Julie: I think one of the main things is not to ignore the situation. I think a lot of people will pretend everything’s fine. We can get in this mentality of happy and lucky all the time. I think recognizing your situation and the difficulties that you’re in is good. Being frustrated, being angry is not a problem. It’s when you become, and actually Father Mike Schmidt talks about this, in the Woe is me mentality: “Poor me. I am the victim. This is hard for me. Everyone should feel sorry for me.” When you start going down that path, that’s a really slippery slope. So, in those moments, when you’re about to hit that and you are thinking this is awful for me, it is drawing yourself and pulling yourself out and finding things to be grateful for, that is important. I think that’s number one. I think when you can be grateful for your situation, I’m grateful I have my baby who is now breathing. It could be the most minute thing. I am grateful that today the sun is out so I can go sit outside with my sick baby. Being grateful, pulls you out of your woe is me mentality.
Bryan: I like what you said, you pull yourself out of that. You pull yourself back into love. You pull yourself instead of going into self-centeredness, which is the opposite of love. And that could be a dark road If you keep going down. My wife and I are having a second child and we don’t have any room for that child. We have grown out of this small apartment. We need something else, but the market is not good and there are a lot of other issues. I have been finding myself saying: “God, why don’t you just drop a house down for us to move into? Why can’t we just find something?” Or even struggling with different things like staying at home versus working and other different disappointments. And so, I’ve just been thanking God lately for the apartment that we have: “Thank you for this apartment, Lord.” We have had so many parties here. We have had so many bible studies here. We have had so many friends. Even though we have never really liked it, we have made it a place of love for as many people as possible, you know? “We thank you for all the memories that we’ve had here. Thank you for the daughter that we do have, thank you for the food that we have.” And I do try to be grateful. And I really do think that keeps us out of the tank of depression and anxiety, focusing on the positive and what God does and what he will do in our life.
That’s the gift of hope, trusting that he does have what is best for you in mind. He is not going to disappoint.
Julie: I think going with that, Father Mike Scanlan wrote a book that I found in college years. I was sitting in a chapel and I just picked up this little book about how to pray during adoration. I use this book not just in adoration but especially in these moments that are really difficult. When you go to God. First, you give him glory. You pull yourself out because it is not about you. It is about him: “Praise you God. We give you glory. We honor you. We love you. You are the rock. You are a refuge.” Then you give thanks. Then you bring your petition and in doing that, it draws you outside of that self-centeredness. And it is a really beautiful way of pulling yourself through.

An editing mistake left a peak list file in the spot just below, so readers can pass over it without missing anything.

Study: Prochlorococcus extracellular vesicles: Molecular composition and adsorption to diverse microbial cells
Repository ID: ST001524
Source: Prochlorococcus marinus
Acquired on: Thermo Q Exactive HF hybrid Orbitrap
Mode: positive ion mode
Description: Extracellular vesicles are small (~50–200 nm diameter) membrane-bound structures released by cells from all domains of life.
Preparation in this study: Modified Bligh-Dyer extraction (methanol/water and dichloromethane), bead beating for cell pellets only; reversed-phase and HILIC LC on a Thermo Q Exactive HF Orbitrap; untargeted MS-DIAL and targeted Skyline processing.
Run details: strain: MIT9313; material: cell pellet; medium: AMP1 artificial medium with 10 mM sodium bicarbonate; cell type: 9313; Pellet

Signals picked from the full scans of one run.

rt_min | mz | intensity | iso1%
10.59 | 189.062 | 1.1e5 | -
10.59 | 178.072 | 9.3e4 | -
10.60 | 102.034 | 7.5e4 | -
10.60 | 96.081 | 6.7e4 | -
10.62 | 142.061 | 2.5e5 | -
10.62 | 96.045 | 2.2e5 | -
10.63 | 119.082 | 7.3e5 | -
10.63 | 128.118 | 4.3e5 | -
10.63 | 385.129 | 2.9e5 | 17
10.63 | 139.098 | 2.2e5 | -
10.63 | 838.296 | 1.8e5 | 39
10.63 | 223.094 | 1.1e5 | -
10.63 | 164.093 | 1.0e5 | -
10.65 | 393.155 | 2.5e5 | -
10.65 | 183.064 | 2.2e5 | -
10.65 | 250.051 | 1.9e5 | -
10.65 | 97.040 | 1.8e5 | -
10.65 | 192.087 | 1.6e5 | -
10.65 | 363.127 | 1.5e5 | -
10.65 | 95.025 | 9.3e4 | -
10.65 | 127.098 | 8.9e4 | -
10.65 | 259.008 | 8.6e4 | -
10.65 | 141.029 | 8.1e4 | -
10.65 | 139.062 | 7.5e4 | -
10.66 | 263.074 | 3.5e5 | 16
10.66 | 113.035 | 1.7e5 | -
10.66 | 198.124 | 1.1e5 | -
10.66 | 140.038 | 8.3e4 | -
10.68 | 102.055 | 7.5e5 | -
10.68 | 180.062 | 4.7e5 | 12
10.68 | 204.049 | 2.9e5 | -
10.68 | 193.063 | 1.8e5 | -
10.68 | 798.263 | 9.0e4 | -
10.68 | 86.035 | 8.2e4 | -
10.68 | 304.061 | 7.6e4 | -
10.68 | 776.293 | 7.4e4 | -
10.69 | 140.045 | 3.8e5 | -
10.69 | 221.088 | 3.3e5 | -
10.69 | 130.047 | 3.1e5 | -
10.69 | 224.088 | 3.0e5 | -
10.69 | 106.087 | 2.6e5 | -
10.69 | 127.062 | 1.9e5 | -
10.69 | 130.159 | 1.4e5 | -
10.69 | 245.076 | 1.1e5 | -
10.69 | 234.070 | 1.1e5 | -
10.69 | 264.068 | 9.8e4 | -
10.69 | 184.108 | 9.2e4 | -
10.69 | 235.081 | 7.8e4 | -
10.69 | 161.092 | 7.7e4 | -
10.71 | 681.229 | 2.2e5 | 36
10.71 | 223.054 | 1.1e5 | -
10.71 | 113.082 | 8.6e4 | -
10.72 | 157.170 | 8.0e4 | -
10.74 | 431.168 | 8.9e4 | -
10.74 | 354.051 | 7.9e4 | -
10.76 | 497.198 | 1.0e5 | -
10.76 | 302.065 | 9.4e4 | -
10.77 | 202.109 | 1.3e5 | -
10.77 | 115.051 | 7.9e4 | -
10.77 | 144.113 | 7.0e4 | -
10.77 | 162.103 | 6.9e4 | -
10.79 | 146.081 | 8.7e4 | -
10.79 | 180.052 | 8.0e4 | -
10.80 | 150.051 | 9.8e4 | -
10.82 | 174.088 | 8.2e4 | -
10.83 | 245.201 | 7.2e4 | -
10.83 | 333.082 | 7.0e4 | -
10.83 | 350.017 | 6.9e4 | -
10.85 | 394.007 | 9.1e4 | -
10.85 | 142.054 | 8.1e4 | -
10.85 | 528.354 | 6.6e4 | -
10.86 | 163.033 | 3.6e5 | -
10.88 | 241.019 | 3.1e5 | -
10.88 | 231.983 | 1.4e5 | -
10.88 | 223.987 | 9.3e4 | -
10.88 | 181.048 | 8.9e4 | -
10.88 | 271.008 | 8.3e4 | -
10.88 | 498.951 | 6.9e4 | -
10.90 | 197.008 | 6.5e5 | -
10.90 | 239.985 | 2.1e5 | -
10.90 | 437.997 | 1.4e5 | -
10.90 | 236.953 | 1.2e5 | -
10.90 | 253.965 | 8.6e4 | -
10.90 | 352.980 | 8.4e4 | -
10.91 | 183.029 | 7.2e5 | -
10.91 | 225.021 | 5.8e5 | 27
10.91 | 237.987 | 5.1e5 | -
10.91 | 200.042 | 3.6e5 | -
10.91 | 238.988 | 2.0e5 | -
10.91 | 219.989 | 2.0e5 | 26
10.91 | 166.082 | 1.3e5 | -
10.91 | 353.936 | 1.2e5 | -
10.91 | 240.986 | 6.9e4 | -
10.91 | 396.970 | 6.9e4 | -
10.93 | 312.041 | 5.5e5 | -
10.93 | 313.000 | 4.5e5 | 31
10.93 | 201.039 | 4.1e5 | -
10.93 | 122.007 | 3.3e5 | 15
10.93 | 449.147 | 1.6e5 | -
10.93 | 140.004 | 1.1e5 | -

I also think a piece of that is fear. Fear can oftentimes stifle us in doing what God wants or living how God wants. We have those moments frequently. For instance, the fear of not finding a new home for your growing family or for us, our cars are all breaking down.
Bryan: Yes, exactly. Fear. Like finding you’re not going to have anything. Fear that your kids are always going to be sick and you’re going to lose out and not going to have any fun in life. And you’re going to be miserable for the rest of your life. And we have a tendency to awfulize everything.
I think that’s a really good point that you make is that you don’t just ask for stuff all the time. You praise God. You thank God. That’s super important. And in fact, I heard that Saint Francis of Assisi, every time something bad in his life happened, he used to praise God until it went away. He focuses on how good God is, how wonderful God is, how many wonderful things God has done for him in his life. How beneficial this is going to be to his soul and how God’s going to make it up to him. No matter what circumstances we are in, praise him in all the weathers or seasons of our soul. That is a good reminder for everyone that we need to praise God more and also ask him but trust him as well.
Julie: I think going along with that faith and that praising God, goes the trust that you are mentioning. That trust that God will provide. I was listening to a podcast about a priest working with the sisters in Calcutta. He was talking to the sisters, and they found out it was his birthday. And so, the sisters were like: “We will throw you a party.” And he’s laughing because the sisters have nothing, and he was wondering what are they going to throw him a party with? He was mocking them a bit jokingly. And she said: “God will provide.” Later that day, a truckload comes in of donations and there, on top was a blue and white cake. And she goes: “See, God provided your birthday cake and it’s Marian.” And he asks the sister: “How did you know there was going to be a cake?” And she says: “I didn’t. I just prayed to our lady.” And they have never received cake so that was just a random donation. His mind was blown of the faith she had.